In a previous post, I discussed the rebirth of Freud and the idea that most (if not all) of our decisions are driven unconsciously. Personification is a way we can influence others’ decision-making on this level.
Dichter understood that every product has an image, even a “soul”, and is bought not merely for the purpose it serves but for the values it seems to embody . . . Dichter’s message to advertisers was: figure out the personality of a product, and you will understand how to market it.
Personification is giving something a personality. For instance, my wife has a name for her car. People do the same with boats. Advertising often links products to celebrities; they become the “face of the product”, and thus its personality.
Translating to business, we encourage change if we can give change a personality. Sometimes it’s as simple as putting the face of the Owner, President or CEO on the change by saying, “It’s George’s initiative.” We can do this formally or informally; we can do this with projects, ideas and plans: “This is Mary’s project, Matt’s idea, Kathy’s plan.”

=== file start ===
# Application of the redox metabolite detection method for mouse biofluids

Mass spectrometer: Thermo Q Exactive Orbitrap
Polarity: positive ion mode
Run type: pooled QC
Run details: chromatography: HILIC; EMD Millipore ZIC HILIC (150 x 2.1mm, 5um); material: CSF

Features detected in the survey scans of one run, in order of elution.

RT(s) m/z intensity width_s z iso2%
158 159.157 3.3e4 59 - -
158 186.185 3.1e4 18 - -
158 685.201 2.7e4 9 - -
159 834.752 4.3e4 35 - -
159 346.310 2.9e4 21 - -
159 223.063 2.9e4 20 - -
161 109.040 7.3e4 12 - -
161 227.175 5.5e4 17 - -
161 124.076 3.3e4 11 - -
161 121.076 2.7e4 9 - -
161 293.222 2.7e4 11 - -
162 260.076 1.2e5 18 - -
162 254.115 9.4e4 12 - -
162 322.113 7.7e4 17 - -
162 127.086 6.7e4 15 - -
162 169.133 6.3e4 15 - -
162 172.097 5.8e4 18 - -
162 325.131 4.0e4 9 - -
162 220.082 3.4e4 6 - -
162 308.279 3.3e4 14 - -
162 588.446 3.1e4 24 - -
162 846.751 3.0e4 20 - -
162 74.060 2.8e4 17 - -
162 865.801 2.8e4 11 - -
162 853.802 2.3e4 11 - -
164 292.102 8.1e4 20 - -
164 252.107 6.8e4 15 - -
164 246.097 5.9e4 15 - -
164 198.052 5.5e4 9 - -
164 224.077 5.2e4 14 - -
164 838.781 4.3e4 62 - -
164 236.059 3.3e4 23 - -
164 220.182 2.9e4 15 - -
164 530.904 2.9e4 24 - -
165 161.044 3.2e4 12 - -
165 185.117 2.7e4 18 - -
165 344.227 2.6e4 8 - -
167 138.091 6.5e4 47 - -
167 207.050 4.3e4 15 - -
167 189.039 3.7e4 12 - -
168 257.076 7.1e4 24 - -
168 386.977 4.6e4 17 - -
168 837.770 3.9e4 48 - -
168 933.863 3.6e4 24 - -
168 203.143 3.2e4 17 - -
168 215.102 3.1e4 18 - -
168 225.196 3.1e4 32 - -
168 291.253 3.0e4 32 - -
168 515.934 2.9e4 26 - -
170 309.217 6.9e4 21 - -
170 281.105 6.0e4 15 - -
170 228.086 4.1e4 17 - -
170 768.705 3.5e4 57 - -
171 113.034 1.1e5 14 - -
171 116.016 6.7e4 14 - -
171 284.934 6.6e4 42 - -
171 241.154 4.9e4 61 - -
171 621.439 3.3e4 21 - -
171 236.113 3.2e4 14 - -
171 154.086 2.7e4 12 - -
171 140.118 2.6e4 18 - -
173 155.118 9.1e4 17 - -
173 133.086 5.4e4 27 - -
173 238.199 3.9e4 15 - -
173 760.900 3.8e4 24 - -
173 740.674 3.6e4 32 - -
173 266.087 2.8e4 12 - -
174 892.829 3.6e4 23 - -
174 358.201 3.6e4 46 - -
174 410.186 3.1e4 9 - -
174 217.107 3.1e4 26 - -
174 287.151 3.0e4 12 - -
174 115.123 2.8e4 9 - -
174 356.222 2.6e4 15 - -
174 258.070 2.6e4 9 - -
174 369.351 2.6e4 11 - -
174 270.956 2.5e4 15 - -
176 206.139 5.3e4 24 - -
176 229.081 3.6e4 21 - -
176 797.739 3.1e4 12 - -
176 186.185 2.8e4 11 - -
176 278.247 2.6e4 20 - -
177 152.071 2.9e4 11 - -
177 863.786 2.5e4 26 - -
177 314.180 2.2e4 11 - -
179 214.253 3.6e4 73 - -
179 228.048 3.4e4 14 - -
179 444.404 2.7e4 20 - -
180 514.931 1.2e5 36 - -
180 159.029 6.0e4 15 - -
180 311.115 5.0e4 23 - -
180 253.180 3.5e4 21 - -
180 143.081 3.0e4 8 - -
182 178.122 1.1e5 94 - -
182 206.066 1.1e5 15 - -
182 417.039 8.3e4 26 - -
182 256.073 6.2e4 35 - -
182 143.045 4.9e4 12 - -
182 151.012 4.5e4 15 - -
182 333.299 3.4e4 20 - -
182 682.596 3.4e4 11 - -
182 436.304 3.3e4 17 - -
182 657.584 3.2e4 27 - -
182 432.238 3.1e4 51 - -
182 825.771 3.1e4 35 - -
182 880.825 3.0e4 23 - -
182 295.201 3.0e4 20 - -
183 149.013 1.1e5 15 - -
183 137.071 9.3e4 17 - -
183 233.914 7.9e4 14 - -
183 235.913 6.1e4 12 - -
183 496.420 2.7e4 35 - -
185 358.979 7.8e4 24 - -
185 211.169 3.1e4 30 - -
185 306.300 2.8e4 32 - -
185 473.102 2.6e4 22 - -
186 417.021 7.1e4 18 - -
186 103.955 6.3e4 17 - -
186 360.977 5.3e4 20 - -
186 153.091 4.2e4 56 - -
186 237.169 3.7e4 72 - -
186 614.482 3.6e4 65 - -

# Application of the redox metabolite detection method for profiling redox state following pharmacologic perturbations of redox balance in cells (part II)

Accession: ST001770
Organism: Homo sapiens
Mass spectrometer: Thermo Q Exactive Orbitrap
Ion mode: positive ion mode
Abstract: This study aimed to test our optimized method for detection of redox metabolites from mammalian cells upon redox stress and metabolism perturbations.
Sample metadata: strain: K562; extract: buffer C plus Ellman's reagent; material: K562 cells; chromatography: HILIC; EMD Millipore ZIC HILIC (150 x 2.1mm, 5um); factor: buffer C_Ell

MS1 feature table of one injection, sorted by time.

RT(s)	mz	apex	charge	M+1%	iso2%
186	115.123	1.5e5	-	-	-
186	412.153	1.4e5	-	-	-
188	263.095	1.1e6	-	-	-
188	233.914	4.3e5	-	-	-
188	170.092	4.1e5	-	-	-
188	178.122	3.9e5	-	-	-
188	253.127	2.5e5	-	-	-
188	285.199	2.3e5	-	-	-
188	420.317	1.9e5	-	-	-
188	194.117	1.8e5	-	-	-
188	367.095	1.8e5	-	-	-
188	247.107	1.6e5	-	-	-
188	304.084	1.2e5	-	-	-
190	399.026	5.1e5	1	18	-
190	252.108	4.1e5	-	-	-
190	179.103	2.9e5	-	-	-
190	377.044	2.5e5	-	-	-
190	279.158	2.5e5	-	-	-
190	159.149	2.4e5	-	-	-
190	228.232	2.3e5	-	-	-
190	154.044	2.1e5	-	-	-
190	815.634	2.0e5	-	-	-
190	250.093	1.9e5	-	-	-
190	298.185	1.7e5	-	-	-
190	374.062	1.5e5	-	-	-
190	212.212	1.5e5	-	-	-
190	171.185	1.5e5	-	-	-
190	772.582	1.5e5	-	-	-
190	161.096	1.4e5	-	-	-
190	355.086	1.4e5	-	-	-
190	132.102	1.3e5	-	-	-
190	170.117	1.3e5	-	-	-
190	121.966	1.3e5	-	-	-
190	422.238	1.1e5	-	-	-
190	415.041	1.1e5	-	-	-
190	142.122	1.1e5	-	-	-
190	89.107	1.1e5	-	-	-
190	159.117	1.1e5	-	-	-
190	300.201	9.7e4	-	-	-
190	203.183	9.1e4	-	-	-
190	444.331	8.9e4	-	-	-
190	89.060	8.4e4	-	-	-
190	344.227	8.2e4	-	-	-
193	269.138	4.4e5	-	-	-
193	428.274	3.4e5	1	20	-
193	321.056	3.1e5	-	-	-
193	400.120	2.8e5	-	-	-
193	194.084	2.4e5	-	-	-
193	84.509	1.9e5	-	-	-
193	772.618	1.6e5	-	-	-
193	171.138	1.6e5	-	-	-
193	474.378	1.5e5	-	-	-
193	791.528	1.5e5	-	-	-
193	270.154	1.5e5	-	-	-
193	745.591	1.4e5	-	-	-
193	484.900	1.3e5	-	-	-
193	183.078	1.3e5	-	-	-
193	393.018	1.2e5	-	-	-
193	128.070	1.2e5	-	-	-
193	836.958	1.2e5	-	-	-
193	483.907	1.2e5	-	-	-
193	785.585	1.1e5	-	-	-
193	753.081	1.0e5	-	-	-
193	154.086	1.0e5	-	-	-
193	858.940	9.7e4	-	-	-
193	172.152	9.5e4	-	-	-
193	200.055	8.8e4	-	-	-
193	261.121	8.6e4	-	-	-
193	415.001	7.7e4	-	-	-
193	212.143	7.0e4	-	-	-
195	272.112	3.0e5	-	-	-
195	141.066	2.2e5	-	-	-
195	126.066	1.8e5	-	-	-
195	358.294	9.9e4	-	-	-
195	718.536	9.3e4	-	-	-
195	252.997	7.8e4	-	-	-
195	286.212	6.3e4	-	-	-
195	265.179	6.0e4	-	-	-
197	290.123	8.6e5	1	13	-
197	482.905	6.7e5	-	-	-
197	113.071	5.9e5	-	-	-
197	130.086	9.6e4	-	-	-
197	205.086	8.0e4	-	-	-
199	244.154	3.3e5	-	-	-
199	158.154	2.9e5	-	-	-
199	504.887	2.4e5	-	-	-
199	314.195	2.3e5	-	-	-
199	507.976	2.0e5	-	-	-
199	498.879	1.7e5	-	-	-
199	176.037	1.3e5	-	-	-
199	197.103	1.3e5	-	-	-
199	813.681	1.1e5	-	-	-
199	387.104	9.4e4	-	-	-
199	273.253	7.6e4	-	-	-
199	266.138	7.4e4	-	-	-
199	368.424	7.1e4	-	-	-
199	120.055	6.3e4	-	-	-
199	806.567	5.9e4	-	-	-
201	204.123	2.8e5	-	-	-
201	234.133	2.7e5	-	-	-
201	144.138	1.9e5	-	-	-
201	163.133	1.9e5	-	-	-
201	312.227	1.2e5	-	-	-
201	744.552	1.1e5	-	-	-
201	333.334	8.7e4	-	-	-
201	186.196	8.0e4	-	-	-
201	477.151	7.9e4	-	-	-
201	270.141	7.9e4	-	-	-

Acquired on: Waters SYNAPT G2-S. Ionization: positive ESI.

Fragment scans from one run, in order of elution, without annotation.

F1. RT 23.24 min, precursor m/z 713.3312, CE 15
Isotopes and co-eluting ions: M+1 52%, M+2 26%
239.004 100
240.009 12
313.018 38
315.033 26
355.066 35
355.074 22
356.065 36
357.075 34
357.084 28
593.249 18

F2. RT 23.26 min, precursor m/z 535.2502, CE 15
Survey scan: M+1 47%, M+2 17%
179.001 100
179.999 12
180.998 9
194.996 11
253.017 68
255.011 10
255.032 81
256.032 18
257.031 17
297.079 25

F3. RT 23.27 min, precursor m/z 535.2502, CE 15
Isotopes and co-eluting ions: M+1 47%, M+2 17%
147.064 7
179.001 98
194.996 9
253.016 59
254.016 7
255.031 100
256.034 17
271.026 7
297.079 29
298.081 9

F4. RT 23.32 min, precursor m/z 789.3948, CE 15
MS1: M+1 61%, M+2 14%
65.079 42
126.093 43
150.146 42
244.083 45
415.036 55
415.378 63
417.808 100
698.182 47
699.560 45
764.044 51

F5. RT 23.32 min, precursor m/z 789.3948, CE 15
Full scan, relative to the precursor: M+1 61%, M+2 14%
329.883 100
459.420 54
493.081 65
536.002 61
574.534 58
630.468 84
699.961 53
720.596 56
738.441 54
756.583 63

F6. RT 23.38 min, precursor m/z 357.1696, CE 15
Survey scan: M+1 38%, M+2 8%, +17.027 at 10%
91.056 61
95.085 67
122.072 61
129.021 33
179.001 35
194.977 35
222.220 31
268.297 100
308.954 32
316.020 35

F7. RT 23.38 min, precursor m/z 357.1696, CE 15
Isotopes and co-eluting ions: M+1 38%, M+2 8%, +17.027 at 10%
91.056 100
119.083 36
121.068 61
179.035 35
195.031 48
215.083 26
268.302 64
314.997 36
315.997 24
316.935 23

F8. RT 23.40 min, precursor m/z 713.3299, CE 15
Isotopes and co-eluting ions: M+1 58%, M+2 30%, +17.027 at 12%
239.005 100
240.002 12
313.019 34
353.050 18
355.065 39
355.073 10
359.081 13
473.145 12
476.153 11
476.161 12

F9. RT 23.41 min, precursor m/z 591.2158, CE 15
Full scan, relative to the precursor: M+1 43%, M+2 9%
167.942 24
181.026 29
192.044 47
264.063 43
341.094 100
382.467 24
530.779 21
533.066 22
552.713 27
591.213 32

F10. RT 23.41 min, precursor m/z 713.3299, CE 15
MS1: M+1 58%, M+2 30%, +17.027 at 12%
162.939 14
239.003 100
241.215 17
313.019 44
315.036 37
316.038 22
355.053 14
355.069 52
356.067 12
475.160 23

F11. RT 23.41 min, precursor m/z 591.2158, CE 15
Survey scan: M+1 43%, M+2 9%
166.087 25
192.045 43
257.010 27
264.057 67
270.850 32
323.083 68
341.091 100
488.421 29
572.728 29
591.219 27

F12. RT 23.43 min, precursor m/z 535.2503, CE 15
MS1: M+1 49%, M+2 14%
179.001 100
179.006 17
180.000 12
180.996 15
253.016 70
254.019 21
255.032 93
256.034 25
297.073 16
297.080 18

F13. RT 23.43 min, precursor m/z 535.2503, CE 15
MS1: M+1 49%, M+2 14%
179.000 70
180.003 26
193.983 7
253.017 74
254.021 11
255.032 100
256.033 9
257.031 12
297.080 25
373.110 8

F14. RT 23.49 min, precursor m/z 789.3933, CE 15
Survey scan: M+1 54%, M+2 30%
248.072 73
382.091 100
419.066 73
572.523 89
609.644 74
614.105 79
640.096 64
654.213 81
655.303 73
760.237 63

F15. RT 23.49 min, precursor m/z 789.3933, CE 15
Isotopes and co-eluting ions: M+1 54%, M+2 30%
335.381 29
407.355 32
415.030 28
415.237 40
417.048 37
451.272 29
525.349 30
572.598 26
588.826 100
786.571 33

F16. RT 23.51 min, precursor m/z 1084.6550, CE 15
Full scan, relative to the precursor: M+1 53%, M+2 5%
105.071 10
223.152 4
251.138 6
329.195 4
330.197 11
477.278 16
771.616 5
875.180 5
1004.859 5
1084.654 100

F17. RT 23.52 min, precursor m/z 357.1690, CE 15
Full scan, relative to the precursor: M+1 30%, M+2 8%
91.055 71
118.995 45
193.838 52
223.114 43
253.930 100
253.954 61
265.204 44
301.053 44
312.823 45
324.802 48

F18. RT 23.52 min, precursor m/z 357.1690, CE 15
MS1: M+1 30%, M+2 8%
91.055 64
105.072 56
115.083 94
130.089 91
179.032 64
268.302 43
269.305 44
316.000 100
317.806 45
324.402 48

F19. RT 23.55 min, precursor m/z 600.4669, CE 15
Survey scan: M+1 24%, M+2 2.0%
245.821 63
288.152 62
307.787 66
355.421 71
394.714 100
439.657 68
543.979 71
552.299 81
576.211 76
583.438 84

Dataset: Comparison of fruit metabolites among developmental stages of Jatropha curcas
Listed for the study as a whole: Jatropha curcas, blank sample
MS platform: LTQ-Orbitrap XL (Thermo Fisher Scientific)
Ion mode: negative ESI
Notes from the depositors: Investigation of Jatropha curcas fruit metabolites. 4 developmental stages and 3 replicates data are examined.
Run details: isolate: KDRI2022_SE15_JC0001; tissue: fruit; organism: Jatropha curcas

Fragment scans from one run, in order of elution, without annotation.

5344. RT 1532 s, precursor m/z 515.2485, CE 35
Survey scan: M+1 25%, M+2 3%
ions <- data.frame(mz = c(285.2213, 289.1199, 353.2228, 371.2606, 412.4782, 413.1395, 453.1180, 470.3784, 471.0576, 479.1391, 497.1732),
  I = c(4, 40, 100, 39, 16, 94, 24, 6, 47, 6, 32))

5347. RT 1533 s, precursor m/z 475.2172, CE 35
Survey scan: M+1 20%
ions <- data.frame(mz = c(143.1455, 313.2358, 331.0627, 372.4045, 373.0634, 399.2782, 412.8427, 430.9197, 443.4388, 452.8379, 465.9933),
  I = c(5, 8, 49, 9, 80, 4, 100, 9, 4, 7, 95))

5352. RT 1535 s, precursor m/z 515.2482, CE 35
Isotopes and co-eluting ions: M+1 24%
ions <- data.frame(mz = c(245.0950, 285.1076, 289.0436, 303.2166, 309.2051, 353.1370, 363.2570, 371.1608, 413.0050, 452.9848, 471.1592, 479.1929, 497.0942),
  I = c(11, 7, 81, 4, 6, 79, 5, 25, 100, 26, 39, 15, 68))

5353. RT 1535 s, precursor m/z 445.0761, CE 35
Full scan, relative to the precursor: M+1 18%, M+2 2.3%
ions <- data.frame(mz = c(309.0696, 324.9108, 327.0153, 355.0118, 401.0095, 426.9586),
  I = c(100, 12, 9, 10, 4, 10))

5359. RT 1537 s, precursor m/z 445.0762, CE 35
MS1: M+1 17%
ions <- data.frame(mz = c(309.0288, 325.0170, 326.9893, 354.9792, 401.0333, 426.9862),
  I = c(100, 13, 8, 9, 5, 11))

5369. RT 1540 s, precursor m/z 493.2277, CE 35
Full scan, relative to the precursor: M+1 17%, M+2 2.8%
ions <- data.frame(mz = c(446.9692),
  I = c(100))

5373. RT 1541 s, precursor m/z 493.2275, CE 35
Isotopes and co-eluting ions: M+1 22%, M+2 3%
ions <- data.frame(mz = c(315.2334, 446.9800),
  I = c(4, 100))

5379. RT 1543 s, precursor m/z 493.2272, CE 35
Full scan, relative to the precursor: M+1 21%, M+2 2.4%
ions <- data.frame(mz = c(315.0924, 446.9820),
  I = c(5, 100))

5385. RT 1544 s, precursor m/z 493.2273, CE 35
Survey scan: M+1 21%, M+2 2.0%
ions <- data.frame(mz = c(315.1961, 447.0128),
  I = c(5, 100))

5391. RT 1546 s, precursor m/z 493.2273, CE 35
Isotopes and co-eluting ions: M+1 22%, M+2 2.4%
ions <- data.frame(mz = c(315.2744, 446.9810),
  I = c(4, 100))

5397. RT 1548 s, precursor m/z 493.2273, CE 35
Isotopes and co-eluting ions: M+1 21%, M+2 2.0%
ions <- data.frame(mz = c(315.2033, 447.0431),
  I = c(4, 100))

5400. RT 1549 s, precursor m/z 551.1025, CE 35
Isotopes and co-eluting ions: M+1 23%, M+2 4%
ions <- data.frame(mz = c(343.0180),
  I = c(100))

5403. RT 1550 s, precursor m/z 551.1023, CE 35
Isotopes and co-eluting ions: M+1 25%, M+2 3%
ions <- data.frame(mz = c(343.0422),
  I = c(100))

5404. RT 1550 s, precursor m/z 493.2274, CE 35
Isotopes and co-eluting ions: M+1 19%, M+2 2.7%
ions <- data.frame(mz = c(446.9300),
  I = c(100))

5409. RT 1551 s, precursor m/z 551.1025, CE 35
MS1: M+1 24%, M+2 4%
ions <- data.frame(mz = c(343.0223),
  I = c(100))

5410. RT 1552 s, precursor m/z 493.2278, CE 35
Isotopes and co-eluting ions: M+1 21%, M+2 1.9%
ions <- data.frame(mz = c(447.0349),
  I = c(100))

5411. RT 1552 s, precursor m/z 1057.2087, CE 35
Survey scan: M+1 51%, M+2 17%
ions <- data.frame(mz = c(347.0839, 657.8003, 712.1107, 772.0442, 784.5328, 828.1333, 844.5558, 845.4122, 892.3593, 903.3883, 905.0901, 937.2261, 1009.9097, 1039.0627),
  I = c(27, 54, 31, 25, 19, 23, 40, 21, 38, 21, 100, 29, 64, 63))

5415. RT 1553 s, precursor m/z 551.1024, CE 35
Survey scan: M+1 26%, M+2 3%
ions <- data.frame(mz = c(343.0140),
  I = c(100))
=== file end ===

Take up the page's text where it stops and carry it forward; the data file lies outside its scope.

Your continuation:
We can also reference other types of people to the change such as “The Herculean Effort,” “The Superman Plan,” and “The Rocky Project.” Any person will help as long as the connection to the person is a positive one. For example, if people don’t like Mary, her name will likely hurt the change.
When it comes to change management, we often neglect to tap into the techniques that work in advertising, merchandising and marketing. Personification is just one of those techniques.